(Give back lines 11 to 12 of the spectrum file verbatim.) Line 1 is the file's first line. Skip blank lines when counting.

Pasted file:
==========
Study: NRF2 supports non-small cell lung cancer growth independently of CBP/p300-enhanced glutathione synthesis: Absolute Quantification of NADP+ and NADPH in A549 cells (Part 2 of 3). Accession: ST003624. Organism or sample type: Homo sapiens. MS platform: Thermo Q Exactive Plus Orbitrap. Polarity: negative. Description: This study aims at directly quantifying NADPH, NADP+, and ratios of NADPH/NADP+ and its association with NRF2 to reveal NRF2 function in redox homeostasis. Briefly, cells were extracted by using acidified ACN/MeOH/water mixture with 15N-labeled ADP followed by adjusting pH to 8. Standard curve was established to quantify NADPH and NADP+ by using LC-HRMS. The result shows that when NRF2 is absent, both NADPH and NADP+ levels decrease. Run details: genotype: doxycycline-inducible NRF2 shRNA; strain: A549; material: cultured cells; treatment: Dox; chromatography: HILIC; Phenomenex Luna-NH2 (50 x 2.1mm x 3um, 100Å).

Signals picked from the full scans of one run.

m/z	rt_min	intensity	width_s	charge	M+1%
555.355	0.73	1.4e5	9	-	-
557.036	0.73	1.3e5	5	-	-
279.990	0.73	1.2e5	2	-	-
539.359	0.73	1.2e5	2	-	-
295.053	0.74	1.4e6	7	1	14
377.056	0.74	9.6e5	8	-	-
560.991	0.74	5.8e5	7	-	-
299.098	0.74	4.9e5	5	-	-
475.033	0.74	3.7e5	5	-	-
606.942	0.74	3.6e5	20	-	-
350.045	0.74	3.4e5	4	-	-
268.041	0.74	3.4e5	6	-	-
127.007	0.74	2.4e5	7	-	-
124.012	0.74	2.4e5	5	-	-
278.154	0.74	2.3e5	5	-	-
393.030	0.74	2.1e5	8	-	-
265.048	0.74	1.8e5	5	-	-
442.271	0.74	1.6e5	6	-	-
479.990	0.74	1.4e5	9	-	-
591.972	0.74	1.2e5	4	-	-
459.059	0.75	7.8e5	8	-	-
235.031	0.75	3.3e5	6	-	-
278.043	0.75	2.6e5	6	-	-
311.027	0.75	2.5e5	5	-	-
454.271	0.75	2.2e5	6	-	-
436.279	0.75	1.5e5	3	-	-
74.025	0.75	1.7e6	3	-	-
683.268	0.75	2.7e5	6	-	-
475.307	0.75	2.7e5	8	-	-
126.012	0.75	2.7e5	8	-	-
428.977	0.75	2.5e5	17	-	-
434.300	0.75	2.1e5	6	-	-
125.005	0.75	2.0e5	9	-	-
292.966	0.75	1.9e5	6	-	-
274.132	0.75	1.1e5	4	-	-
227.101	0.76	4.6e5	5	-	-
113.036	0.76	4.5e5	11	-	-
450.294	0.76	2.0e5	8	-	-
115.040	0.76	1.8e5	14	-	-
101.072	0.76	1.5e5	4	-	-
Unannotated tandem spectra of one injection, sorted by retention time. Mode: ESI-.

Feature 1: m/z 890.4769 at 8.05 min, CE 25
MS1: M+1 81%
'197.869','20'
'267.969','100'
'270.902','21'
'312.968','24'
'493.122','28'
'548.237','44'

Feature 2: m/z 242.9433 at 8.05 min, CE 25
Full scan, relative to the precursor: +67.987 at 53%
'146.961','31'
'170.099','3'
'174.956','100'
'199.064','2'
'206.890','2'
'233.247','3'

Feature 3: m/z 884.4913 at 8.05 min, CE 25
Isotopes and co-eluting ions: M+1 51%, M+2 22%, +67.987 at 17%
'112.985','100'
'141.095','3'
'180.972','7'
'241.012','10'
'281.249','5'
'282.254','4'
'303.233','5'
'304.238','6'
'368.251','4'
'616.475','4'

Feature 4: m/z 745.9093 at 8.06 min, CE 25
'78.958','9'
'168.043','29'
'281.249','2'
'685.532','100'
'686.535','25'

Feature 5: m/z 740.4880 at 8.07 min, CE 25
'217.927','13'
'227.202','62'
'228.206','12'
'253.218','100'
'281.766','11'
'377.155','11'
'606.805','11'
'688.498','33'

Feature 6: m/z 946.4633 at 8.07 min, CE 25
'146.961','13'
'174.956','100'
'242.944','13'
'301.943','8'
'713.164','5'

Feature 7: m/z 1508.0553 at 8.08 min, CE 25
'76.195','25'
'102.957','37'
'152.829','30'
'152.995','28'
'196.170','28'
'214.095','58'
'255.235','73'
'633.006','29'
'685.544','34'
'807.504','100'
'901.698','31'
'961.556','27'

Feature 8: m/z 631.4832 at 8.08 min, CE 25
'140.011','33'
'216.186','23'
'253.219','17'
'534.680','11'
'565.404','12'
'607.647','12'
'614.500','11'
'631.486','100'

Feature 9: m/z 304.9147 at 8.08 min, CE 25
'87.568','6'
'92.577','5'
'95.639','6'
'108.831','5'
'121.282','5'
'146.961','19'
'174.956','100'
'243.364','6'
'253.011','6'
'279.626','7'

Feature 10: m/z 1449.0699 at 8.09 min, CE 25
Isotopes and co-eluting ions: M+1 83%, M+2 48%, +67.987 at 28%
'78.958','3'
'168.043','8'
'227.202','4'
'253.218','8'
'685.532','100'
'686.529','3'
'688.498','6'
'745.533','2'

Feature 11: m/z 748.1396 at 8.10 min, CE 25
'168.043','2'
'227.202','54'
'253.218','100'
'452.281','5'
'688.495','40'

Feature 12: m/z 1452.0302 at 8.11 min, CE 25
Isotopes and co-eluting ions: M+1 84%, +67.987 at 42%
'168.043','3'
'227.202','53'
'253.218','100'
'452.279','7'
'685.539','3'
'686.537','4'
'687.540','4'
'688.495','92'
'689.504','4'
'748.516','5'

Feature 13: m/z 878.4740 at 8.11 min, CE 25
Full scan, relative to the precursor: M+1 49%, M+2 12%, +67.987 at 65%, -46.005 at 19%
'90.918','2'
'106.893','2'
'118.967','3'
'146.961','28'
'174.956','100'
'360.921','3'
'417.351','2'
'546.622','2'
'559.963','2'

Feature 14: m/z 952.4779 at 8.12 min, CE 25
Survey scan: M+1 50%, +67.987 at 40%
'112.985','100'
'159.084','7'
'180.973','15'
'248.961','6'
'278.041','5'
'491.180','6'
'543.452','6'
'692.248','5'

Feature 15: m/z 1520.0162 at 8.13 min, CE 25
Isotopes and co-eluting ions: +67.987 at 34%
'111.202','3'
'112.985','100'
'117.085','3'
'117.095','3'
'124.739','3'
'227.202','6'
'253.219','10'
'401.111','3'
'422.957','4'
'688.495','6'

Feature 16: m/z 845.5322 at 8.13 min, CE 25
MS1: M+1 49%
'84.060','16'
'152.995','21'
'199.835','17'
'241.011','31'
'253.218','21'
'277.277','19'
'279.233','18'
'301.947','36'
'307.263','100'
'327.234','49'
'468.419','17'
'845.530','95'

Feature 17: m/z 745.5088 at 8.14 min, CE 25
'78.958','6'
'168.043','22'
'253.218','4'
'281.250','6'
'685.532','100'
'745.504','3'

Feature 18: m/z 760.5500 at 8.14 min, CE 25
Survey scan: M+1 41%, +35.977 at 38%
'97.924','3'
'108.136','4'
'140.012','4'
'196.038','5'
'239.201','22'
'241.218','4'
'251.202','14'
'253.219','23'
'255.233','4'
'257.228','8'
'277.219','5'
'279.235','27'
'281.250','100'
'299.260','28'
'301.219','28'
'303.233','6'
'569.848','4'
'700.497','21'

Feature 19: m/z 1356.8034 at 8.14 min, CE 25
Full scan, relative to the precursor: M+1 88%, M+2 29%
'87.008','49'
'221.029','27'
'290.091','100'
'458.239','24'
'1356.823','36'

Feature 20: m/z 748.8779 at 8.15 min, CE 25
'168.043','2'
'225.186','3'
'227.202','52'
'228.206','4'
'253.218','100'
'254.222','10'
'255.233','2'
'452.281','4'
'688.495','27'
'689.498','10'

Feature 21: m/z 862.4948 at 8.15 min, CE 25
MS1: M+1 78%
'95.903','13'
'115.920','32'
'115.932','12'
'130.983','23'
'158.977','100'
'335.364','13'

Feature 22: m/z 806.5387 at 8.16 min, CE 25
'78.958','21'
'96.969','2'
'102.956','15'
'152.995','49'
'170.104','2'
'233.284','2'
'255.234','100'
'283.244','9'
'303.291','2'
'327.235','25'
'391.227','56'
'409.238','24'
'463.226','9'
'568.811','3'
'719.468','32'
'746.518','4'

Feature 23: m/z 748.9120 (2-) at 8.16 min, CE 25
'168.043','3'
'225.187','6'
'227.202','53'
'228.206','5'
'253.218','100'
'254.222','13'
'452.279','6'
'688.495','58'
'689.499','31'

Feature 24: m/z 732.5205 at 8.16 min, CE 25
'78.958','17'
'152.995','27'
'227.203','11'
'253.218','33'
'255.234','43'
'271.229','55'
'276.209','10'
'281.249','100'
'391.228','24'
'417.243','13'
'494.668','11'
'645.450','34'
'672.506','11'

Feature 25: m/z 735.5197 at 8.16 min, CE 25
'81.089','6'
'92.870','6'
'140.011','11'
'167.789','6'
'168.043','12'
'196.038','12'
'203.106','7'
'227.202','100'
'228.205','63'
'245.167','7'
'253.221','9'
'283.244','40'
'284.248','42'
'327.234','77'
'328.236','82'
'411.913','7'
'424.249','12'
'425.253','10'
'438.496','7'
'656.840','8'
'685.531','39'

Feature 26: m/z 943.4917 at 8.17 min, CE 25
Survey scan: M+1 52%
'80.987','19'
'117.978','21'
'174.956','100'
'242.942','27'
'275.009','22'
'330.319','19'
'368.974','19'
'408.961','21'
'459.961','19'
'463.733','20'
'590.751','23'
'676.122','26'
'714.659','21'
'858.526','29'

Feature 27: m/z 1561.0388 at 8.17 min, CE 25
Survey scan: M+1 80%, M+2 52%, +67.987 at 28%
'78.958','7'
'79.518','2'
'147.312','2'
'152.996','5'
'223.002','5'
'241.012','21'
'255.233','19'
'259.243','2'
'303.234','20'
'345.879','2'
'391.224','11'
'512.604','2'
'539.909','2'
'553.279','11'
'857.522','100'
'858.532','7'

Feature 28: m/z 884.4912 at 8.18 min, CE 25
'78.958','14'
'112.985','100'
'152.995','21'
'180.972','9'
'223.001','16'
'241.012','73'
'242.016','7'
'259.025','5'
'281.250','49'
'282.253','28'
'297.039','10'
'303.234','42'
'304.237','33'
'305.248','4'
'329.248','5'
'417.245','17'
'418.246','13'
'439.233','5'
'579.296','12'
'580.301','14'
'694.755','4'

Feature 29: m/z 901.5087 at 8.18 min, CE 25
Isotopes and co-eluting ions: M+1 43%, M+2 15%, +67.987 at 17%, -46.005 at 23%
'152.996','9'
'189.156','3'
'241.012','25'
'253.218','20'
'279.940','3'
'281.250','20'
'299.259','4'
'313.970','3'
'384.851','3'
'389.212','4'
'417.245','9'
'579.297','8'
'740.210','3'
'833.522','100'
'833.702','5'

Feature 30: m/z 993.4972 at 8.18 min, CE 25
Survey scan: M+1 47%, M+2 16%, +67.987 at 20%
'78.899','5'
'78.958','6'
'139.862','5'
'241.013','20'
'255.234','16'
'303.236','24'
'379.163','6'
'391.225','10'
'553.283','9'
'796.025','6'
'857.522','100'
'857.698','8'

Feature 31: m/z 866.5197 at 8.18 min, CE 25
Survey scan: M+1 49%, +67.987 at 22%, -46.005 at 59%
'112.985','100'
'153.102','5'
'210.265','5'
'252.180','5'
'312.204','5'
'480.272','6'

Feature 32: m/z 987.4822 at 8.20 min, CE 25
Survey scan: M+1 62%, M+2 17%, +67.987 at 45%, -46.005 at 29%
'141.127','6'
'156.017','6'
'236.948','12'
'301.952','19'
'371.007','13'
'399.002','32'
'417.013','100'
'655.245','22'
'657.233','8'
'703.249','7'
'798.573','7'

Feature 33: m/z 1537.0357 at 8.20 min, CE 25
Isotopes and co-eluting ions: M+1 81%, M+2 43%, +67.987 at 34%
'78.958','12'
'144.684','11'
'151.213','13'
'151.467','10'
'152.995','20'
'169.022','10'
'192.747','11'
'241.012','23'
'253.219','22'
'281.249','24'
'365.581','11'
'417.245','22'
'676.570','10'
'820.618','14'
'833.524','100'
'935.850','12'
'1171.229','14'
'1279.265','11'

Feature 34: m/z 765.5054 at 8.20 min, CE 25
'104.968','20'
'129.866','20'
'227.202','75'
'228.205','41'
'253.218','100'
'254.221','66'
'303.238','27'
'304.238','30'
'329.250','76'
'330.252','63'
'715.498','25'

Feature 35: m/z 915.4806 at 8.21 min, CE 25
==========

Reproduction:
299.098	0.74	4.9e5	5	-	-
475.033	0.74	3.7e5	5	-	-